Like many other people in our community, I spend a great deal of time at present reflecting on issues that have arisen during the pandemic and associated lockdowns. I had hoped that by now that most Australians, like the rest of the world, would have been vaccinated and thereby protected from the virus.
I am appreciative of the skills of scientists, researchers and many other who have shared their knowledge, expertise and determination to discover a vaccine that will greatly assist to lessen the effects of the virus if not eradicate it altogether.
Faith groups of many traditions have been central to our resilience during the lockdowns and have gone about feeding, caring, supporting and responding to many different needs without seeking fanfare or publicity.Credit:Simon Schluter
I have welcomed courageous and strong political leadership, while being appalled at point-scoring by some. All media, including social media, have reported the challenges we face as individuals and communities but not without political bias and extravagant claims at times, too often in the form of opinion offered without substance to support it. Then there is the range of fake news and opinion that denies the importance of being vaccinated and promotes conspiracy theories, particularly from those who have no expertise or knowledge.
On the positive side of my thoughts and reflections has been the resurgence, rediscovery, re-engagement and acknowledgement by many commentators and opinion writers of the importance of community, family, relationships and the need to support those who are marginalised and struggle with life. Mental health issues, disability, loneliness and isolation, lack of income and connections are now surfacing as key elements of defining what it means to be human in our contemporary society. I have been encouraged by the many positive stories of resilience and hope.
Compassion, healing, restoration, justice, embracing love and concern for all are hallmarks of the Christian faith, were central to the ministry of Jesus and continue in the lives of many faithful people in their local church communities. I know it may be a surprise to some that faith groups of many traditions, not only Christian, have been central to our resilience during the lockdowns and have gone about feeding, caring, supporting and responding to many different needs without seeking fanfare or publicity. No doubt there are people with no religious faith doing likewise. These activities reflect an understanding of what it means to be human and to live in community.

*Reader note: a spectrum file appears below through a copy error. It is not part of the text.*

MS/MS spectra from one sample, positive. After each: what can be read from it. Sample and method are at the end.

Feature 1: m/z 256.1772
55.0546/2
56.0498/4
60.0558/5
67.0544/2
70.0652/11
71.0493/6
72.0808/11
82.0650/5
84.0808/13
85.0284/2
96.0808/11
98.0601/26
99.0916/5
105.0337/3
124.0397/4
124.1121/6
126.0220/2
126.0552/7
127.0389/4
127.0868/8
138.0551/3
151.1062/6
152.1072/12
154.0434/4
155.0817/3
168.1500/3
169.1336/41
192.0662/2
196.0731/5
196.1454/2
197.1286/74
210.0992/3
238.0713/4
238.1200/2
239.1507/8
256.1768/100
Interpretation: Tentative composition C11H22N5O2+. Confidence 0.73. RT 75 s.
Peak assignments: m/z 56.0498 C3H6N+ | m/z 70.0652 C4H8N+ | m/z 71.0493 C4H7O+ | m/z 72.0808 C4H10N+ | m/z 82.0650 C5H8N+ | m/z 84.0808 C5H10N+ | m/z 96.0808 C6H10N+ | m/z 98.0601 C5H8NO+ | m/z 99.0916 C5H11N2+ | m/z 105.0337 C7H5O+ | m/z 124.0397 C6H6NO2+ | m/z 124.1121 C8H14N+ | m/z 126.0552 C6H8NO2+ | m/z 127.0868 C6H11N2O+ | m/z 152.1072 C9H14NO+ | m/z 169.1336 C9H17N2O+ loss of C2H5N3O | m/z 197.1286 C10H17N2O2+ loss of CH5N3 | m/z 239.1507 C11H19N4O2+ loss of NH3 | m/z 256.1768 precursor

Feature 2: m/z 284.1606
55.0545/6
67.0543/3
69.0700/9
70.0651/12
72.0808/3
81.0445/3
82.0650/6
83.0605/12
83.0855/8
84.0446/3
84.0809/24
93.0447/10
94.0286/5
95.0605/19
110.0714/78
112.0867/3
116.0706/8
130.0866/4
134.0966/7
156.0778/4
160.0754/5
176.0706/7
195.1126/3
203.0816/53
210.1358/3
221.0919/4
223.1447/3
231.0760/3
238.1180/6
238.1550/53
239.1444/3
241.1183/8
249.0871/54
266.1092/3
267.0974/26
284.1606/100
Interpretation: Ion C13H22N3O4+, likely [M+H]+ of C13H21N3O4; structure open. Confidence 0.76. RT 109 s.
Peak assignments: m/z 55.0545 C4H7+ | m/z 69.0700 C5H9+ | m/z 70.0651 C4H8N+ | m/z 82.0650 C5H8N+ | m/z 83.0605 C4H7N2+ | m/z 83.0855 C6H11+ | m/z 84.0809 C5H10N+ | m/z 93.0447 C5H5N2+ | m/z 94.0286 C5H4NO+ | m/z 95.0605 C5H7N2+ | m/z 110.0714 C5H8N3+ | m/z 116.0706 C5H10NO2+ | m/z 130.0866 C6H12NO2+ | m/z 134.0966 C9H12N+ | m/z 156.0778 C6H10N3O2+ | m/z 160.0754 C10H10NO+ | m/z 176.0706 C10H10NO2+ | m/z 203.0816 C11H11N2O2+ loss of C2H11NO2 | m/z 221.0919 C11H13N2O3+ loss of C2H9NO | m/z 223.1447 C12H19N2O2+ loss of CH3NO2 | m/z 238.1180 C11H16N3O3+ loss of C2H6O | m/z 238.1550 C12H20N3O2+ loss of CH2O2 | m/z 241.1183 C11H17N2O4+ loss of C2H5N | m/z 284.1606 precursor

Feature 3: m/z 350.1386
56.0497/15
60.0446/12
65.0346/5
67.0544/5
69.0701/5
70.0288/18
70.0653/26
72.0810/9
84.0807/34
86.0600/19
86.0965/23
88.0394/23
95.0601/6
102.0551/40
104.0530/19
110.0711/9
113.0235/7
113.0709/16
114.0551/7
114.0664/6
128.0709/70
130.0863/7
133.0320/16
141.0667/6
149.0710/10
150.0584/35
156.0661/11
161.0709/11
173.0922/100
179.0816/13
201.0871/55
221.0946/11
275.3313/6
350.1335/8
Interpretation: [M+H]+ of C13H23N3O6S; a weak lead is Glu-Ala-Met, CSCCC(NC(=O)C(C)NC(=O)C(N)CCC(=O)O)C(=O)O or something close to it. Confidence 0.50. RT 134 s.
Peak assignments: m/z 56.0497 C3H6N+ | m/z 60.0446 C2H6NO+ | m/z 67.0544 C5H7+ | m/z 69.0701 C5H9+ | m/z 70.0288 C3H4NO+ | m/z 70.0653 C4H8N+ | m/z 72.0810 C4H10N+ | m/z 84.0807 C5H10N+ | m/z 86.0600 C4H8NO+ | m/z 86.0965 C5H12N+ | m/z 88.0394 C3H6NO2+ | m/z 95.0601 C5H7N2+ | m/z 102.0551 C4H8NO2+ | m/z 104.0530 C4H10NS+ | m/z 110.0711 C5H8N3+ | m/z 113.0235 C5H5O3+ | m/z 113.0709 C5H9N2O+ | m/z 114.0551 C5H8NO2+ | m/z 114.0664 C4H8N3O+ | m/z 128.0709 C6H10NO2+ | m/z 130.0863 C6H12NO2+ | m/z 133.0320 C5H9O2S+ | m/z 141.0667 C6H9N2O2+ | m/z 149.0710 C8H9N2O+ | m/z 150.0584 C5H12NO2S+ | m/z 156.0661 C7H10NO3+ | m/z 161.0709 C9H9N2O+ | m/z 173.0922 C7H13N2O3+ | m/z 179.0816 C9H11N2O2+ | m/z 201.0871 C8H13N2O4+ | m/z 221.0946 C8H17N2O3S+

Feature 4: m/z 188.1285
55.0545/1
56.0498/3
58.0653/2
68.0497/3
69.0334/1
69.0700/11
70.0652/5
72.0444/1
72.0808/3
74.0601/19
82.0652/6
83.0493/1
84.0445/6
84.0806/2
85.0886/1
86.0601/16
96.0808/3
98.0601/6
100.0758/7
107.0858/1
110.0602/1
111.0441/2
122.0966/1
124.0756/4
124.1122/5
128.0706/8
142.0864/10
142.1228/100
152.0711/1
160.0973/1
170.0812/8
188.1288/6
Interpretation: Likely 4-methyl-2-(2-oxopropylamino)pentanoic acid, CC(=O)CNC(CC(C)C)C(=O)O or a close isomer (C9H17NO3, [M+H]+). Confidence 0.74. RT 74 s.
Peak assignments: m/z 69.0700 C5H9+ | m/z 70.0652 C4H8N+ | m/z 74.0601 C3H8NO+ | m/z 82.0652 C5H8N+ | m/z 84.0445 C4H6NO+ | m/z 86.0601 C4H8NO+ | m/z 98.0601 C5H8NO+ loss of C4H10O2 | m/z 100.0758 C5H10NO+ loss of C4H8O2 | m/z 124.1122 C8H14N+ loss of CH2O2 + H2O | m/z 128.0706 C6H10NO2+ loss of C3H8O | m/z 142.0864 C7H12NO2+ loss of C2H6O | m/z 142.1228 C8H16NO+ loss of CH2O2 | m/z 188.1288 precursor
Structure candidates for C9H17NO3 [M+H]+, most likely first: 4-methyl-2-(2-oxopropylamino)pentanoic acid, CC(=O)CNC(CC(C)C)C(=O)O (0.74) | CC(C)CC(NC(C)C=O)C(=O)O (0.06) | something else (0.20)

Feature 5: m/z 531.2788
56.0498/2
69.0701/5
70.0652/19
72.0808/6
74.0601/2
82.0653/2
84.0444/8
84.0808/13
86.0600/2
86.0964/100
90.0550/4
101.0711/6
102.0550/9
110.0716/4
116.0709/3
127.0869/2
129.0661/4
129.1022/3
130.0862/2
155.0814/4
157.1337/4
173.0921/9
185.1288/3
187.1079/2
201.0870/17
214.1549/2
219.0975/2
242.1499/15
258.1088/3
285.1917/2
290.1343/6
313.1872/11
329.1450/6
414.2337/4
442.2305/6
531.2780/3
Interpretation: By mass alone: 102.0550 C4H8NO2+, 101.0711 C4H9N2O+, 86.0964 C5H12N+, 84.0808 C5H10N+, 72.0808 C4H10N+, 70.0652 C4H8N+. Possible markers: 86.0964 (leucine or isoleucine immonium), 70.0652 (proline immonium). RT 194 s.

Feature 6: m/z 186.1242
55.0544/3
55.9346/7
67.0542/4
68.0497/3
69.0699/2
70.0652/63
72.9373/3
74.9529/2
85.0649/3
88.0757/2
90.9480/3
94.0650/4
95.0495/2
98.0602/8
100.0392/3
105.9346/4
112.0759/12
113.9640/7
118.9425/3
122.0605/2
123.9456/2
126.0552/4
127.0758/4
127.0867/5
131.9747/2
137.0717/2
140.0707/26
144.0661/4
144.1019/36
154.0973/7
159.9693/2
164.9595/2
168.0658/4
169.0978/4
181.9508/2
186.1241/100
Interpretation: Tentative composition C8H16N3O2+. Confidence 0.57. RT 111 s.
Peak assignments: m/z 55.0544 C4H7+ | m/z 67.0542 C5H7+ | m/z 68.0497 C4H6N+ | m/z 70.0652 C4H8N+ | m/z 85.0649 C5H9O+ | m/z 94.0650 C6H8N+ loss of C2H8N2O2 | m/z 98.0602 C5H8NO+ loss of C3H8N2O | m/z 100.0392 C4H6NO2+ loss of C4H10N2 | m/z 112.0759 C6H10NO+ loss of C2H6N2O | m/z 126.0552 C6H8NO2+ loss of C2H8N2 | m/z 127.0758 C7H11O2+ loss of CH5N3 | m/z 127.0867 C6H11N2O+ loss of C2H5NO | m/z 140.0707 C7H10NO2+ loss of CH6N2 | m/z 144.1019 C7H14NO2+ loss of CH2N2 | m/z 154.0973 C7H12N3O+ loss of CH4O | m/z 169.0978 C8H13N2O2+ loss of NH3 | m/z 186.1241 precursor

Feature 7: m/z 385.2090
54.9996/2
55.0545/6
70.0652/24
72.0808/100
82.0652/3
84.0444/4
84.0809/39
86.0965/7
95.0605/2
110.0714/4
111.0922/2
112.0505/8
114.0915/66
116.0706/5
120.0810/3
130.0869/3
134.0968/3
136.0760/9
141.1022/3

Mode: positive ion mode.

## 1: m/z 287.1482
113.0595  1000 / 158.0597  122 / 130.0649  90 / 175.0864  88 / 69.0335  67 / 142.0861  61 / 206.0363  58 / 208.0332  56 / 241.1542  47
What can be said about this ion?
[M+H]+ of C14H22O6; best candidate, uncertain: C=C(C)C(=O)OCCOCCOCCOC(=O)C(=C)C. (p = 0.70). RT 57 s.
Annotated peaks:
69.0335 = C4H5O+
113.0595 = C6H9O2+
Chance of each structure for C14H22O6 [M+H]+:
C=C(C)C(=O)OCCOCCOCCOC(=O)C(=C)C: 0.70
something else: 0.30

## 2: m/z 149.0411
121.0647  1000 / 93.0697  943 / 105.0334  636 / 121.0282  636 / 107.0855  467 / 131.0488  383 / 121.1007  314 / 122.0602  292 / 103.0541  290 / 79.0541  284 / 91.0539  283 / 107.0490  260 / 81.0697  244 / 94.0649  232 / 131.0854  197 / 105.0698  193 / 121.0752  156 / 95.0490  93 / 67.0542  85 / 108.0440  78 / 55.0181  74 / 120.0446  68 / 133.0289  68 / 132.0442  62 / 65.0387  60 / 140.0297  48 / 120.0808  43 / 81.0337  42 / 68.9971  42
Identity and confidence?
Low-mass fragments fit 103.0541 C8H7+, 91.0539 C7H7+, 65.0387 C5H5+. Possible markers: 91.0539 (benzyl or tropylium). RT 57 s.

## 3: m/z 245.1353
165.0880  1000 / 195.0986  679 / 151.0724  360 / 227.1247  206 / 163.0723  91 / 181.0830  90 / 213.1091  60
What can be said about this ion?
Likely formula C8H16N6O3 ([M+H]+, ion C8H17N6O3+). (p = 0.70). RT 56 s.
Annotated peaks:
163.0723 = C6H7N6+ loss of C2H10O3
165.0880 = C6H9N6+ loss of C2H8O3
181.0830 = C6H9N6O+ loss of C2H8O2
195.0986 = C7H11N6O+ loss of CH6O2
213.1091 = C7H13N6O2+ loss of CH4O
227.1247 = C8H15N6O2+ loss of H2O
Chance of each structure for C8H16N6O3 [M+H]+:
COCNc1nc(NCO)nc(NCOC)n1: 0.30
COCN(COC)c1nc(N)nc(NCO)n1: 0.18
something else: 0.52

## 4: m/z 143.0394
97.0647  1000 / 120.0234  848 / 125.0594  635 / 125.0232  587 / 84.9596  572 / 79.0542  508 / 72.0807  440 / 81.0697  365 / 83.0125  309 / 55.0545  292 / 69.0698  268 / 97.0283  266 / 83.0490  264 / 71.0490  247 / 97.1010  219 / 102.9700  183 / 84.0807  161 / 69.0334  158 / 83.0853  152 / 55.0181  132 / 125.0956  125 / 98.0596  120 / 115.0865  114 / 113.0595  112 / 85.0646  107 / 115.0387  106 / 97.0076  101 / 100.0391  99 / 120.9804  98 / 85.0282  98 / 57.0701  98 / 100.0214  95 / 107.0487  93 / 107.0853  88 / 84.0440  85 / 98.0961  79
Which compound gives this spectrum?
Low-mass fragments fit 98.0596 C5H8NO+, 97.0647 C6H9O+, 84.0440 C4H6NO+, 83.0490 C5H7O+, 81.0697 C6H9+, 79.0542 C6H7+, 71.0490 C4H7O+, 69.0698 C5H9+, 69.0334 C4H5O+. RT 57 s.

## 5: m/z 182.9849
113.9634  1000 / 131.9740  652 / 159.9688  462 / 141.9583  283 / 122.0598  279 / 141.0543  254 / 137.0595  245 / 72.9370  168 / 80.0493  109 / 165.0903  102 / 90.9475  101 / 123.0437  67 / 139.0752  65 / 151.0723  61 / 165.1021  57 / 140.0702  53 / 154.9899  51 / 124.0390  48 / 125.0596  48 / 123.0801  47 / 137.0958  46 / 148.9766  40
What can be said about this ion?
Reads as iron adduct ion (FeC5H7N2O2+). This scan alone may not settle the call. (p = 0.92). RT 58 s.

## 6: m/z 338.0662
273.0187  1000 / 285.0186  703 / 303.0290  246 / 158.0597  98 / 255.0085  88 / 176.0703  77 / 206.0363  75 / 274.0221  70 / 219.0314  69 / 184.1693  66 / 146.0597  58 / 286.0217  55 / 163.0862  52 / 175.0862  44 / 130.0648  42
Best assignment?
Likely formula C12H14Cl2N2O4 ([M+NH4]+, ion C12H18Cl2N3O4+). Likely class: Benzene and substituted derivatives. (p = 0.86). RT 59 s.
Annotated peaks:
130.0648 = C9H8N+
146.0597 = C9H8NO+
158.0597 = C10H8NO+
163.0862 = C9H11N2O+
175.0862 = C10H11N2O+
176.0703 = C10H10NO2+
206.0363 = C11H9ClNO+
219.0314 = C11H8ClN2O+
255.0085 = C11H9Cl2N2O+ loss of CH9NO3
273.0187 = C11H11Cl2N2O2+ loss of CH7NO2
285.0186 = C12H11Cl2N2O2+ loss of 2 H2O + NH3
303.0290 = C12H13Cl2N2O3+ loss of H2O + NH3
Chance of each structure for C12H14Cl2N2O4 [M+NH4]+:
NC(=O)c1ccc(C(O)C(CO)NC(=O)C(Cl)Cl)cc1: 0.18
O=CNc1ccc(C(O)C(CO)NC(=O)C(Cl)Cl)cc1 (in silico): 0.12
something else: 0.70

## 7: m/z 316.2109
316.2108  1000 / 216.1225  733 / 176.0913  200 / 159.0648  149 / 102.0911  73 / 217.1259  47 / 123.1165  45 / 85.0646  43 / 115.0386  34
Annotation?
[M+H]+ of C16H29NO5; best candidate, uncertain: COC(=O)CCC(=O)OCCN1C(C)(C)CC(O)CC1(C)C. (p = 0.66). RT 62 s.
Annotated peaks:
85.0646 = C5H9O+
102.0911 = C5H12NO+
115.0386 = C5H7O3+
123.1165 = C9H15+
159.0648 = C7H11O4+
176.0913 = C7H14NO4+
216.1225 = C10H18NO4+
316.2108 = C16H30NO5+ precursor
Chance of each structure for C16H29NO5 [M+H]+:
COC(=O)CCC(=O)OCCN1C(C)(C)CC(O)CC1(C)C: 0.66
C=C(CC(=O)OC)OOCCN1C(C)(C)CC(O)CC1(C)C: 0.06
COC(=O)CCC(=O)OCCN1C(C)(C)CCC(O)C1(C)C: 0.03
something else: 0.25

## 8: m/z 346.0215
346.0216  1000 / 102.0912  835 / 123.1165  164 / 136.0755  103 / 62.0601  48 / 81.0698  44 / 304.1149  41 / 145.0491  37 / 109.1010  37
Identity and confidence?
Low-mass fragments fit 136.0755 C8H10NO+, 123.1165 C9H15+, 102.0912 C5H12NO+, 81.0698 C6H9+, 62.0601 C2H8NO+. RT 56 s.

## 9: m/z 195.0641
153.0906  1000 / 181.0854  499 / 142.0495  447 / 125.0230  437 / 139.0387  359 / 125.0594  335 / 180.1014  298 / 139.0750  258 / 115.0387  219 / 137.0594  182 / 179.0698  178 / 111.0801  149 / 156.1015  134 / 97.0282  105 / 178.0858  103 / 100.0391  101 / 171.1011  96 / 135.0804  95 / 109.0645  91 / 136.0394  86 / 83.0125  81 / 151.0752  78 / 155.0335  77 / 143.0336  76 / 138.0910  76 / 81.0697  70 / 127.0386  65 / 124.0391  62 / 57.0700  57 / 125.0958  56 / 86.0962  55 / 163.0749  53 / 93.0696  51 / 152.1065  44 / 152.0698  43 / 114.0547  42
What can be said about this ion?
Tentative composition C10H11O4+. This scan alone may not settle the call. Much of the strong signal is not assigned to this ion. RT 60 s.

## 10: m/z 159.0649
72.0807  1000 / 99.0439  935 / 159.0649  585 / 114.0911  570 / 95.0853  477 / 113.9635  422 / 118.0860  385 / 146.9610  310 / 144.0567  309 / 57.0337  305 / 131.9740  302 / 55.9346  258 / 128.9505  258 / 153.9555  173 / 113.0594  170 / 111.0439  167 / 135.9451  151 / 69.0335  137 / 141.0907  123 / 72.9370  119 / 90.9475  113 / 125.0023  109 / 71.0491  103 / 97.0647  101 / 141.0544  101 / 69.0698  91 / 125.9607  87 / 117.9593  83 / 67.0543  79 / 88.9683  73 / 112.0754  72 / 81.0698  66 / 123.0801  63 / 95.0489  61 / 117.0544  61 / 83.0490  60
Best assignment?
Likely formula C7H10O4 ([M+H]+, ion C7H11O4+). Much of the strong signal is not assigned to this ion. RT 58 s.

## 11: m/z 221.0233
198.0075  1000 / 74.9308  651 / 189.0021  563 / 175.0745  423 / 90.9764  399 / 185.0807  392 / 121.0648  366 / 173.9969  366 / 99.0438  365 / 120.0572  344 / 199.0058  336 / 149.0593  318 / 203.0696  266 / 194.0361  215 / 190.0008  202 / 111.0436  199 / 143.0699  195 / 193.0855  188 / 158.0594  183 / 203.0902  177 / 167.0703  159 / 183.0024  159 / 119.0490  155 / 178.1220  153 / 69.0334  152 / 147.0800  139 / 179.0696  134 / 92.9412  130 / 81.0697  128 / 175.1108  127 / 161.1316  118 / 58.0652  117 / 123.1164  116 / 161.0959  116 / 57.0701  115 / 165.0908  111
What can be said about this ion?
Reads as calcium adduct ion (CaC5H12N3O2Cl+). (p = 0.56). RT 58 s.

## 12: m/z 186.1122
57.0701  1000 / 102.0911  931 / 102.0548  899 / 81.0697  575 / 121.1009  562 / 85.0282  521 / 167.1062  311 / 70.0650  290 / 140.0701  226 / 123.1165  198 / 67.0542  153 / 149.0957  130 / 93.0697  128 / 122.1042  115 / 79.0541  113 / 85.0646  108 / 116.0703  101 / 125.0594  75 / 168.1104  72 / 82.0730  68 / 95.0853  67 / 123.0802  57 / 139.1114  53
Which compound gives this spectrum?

During this year the Christian community reads from the Gospel of Mark. His is the shortest of the gospels and speaks of wisdom and truth. Crowds flock to hear him speak of compassion, healing, feeding love and sacrifice. Mark affirms the true essence of Christian faith is not a set of beliefs but living the teachings of Jesus that enable all humanity to live enriching, faithful and fulfilling lives.
Let’s hope that as we rediscover the importance of community and relationships, we do not go back to old ways losing sight of the richness of faith for our lives, but rather continue to question how we may as community ensure the values of a common shared humanity will be uttermost in our minds and actions. May the stories that have enriched our lives in assisting those in need during the pandemic help us to appreciate and continue to put others before self in the days ahead.
Ray Cleary is an Anglican priest and former CEO of Anglicare.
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